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05-26-2012, 08:20 PM   #1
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Issues with Reversing Lens for Macro

I was watching someone reverse their lens for a macro shot. Now, most lenses have a good coating on the normal end, but what coating or protection exists for the glass on end that inserts into the body? Eg. Is lens reversal a poor idea?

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05-26-2012, 08:30 PM   #2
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I'm no expert in optics or macro photography, but I've done a bit. Lens reversal allows closer focusing, kind of a poor man's macro. And the film side of the optic is designed for a flatter field than the subject side of non-macro lens. Yes, it puts the antiglare coating on the wrong side, but in macro work, you're not likely to have a strong light source in frame with the subject.
So - no, it's not generally a poor idea for its purpose - inexpensive (relatively) macro photography.
05-26-2012, 08:35 PM   #3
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I was not aware that coating is universally different on the front vs. the rear element. Of my SMC Takumars, at least in appearance, only the 35/3.5 appeared to have a visibly different coating on the front and rear element. But I'm only judging by appearance, which could be misleading.

Are you talking about anti-reflection coating, or some sort of physical damage protection? Some of the newer lenses have a harder coating on at least some of the elements; I'm not sure if that's different on different elements.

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05-26-2012, 09:25 PM   #4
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I can think of three types of lens reversal:

1) Reversing an enlarging lens: This swaps subject and image fields without changing focal length or working distance. The image field is usually flatter than the subject field, and we seem to get sharper results with such reversal.

2) Reversing a camera prime lens: This also swaps image and subject fields, but reduces the working distance to the lens register aka flange focal distance. For Pentax lenses, that is about 45.5mm. Reversal does not increase magnification, just shortens the working distance. For more magnification, add some extension.

3) Reversing a camera zoom lens: The field swap again, but the effect on working distance varies. From my experience with reversed 35-80mm and 28-90mm zooms, close-focus working distance ranges from about the register to several times the register, while far-focus at the long zoom end may be beyond infinity. A true macro-zoom!

With any of these reversals, aiming into a light tends to produce flare. Enlarger lenses typically aren't coated AFAIK and so may be most susceptible. But I avoid shooting directly into bright light and I haven't noticed glare with any reversal, not when shooting close. When I use a reversed zoom for non-macro shooting, I put a section of macro tube on the end to act as a lens hood. So far, so good. We'd expect that newer digital-format zooms will have better coatings on rear elements. Unfortunately, these lack aperture rings, and so are more difficult to use reversed. Oh bother.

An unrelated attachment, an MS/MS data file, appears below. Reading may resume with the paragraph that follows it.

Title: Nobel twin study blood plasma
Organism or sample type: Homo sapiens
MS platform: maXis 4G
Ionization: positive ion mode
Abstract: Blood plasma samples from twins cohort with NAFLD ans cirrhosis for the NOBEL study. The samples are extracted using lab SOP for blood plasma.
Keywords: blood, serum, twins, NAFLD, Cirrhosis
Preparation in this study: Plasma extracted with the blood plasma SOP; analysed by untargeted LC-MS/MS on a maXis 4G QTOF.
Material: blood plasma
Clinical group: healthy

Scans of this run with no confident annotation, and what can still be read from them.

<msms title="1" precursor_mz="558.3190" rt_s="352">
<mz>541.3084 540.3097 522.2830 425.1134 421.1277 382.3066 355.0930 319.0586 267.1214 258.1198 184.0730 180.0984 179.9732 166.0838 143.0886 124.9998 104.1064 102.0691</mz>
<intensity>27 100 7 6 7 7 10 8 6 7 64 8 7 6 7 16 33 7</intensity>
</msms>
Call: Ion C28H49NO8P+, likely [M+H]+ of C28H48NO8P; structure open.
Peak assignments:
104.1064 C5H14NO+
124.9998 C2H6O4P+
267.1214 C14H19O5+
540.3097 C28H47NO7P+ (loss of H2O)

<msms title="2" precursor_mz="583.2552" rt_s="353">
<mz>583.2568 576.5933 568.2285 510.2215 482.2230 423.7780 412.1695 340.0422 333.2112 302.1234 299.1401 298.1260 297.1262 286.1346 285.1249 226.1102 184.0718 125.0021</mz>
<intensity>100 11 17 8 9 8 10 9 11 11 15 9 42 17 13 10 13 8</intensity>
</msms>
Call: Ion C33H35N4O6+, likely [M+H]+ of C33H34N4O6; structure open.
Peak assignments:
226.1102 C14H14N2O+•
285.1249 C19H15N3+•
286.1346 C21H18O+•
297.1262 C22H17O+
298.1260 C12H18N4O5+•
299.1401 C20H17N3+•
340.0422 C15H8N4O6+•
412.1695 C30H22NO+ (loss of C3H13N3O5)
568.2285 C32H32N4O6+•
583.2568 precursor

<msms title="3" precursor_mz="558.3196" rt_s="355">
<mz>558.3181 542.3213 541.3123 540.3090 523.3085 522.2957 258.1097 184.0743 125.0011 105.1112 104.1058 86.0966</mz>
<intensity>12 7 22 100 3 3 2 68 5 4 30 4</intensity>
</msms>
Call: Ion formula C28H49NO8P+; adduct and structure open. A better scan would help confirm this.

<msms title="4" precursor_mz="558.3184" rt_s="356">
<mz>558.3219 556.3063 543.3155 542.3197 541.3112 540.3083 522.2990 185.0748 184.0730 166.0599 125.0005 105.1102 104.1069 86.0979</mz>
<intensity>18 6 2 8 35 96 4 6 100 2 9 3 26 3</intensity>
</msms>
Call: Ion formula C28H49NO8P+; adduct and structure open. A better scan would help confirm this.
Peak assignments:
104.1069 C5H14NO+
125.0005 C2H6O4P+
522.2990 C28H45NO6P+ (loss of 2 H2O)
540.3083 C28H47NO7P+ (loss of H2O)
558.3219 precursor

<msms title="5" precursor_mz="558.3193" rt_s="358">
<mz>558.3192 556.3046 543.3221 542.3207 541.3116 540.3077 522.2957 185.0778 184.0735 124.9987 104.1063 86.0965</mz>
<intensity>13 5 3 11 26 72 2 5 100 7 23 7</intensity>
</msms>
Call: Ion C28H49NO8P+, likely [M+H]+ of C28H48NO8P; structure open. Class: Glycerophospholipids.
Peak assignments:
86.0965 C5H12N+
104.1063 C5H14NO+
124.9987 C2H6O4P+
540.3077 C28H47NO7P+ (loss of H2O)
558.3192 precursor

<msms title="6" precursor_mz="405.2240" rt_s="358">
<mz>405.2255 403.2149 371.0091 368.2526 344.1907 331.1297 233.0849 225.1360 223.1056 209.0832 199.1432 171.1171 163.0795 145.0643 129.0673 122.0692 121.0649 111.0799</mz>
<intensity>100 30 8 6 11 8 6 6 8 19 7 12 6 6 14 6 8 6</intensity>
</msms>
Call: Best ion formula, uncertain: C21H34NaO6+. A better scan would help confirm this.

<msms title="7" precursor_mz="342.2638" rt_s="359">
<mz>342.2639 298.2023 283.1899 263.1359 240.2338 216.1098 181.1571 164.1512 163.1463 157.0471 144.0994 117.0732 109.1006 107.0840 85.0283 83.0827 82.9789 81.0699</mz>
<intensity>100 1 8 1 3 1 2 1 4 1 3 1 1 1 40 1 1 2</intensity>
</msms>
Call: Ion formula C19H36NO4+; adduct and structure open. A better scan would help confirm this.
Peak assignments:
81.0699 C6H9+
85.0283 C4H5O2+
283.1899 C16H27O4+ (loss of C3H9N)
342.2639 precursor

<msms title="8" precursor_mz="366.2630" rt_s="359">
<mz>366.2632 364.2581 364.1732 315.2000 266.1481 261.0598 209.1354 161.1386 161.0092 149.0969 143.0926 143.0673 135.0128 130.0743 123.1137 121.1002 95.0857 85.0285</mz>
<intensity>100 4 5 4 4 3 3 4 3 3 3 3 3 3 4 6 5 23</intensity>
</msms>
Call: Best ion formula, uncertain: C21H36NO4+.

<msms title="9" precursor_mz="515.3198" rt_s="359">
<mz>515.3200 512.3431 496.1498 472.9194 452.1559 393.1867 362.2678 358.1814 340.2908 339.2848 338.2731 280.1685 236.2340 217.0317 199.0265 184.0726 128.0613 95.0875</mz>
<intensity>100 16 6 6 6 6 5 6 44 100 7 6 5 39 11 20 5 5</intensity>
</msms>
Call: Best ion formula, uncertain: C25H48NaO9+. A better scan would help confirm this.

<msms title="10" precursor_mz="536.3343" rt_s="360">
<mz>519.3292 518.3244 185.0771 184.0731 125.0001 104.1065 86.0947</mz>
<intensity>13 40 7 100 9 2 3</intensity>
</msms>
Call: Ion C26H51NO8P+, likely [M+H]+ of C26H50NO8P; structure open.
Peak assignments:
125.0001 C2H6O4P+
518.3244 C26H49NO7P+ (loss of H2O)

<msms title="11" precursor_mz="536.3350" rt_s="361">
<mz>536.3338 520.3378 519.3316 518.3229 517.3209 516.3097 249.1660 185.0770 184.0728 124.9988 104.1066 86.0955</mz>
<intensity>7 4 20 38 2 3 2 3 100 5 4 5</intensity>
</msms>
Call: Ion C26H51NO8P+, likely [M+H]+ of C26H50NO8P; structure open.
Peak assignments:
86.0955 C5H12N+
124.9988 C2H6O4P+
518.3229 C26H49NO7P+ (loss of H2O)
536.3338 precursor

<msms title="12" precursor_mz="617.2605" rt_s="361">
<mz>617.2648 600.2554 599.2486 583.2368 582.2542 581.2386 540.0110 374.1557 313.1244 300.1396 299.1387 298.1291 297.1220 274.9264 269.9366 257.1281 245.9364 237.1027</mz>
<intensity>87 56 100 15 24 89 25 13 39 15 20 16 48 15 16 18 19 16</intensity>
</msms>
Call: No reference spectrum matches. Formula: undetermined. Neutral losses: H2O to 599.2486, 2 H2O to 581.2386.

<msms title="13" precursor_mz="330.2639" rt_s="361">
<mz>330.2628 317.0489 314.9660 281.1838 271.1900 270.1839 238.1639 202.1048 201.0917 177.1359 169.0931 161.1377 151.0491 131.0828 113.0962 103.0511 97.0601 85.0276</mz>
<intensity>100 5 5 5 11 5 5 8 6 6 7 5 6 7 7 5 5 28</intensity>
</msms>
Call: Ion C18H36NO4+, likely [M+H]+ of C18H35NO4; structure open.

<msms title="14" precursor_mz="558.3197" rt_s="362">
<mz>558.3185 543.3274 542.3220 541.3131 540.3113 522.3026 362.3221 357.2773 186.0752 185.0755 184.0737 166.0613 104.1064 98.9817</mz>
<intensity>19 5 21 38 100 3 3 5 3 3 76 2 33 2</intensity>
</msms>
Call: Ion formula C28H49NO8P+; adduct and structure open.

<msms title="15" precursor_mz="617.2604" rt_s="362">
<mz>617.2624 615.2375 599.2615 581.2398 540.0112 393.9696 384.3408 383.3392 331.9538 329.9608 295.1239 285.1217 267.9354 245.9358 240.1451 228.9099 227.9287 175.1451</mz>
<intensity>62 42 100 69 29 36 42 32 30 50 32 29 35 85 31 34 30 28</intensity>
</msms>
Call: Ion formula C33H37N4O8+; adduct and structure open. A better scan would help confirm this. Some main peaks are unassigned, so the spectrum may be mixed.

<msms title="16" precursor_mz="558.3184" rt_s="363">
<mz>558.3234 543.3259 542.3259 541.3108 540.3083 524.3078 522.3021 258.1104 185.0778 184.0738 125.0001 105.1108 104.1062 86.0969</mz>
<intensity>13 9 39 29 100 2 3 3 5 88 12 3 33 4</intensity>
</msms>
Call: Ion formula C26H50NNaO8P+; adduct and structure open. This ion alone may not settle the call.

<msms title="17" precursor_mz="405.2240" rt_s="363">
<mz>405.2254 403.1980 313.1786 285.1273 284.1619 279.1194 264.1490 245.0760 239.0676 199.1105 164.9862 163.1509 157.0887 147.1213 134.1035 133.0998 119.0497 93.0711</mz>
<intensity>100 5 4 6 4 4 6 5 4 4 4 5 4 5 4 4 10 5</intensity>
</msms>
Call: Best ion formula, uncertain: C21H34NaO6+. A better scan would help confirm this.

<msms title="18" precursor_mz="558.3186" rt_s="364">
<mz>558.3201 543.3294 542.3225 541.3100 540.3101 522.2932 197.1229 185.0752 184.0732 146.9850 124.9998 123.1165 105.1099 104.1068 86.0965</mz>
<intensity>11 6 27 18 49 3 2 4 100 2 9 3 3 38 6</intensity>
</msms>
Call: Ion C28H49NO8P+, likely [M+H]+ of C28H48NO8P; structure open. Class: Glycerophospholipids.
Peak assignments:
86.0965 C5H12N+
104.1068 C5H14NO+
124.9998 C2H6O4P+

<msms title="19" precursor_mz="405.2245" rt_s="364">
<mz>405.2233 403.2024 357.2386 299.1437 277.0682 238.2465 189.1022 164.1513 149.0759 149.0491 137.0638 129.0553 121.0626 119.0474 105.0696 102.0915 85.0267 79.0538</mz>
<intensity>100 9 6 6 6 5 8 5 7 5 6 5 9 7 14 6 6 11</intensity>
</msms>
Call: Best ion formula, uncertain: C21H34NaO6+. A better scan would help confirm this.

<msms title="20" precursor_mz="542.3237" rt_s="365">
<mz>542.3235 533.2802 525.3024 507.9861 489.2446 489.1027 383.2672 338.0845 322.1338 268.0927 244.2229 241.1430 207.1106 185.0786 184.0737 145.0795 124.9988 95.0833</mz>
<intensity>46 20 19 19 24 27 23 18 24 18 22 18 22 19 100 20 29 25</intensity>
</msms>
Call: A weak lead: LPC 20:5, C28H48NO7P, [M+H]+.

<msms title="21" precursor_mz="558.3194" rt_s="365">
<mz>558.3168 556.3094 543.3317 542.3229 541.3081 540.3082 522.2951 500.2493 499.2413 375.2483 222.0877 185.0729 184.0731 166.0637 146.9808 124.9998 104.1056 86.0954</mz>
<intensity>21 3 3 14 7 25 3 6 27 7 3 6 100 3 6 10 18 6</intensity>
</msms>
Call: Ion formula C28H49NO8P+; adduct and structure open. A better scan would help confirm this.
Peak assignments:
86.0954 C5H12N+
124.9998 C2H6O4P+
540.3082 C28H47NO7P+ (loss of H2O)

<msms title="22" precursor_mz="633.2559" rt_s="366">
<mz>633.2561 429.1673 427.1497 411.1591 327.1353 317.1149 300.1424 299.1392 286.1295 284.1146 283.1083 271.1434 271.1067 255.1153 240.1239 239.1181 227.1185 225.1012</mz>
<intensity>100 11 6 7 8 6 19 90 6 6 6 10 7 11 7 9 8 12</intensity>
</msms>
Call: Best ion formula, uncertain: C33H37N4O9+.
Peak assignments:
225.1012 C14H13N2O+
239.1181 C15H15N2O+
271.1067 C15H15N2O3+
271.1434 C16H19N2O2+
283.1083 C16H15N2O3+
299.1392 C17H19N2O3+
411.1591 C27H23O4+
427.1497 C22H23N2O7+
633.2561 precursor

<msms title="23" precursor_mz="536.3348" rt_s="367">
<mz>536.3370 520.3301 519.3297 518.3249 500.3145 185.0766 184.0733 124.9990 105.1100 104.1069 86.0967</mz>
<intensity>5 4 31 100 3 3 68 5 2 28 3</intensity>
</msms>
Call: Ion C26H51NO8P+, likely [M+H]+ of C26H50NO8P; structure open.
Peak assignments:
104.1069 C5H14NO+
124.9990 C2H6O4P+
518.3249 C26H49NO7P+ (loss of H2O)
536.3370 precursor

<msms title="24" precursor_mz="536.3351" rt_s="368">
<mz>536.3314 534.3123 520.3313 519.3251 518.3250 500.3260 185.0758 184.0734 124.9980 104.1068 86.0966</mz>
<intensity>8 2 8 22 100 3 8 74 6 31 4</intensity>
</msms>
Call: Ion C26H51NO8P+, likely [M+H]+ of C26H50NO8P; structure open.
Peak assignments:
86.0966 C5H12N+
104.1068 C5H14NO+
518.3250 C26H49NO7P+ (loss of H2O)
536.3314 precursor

05-26-2012, 09:30 PM   #5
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Assume for the moment no filter is used, and rearmost external surface of the lens was not coated, since reversed it has no glass in front of it--it does not need any coating.

Actually (I am almost positive) all the the external lens surfaces receive multi-coating so (otherwise one would get flare from internal reflections off film or sensor) so it also protects for reflections from front-to-filter and then back again.
05-27-2012, 12:52 AM   #6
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Interesting observation, but I don't think it's really a problem =). First of all, even of the lens is reversed, maybe those coatings still have some positive effect (ie does it matter where they are, I don't know). But secondly, when I've reversed lenses for macro work I've actually never found there to be a particular issue with this, be it stacked (which hides the worst defects) or unstacked. Good luck if you have a go at it!

-Johan
05-28-2012, 08:18 PM   #7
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One aspect not yet mentioned is the physical damage the reversed lens is susceptible too. That rear element is not protected by a filter or lens hood and depending on lens design, could be protruding. Since these reversed combinations also generally give very good subject/film magnification ratios you will probably be putting it very close to your subject and there's a real danger of bumping into it if you're not careful.
05-28-2012, 08:43 PM   #8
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QuoteOriginally posted by HGMonaro Quote
One aspect not yet mentioned is the physical damage the reversed lens is susceptible too. That rear element is not protected by a filter or lens hood and depending on lens design, could be protruding. Since these reversed combinations also generally give very good subject/film magnification ratios you will probably be putting it very close to your subject and there's a real danger of bumping into it if you're not careful.
The working distance for a reversed Pentax-compatible prime is about 45mm. Working distance for a reversed zoom varies, but isn't closer than the minimum focal length. And nervous folks can put a section of macro tube on the reversed lens to act as a hood and fender.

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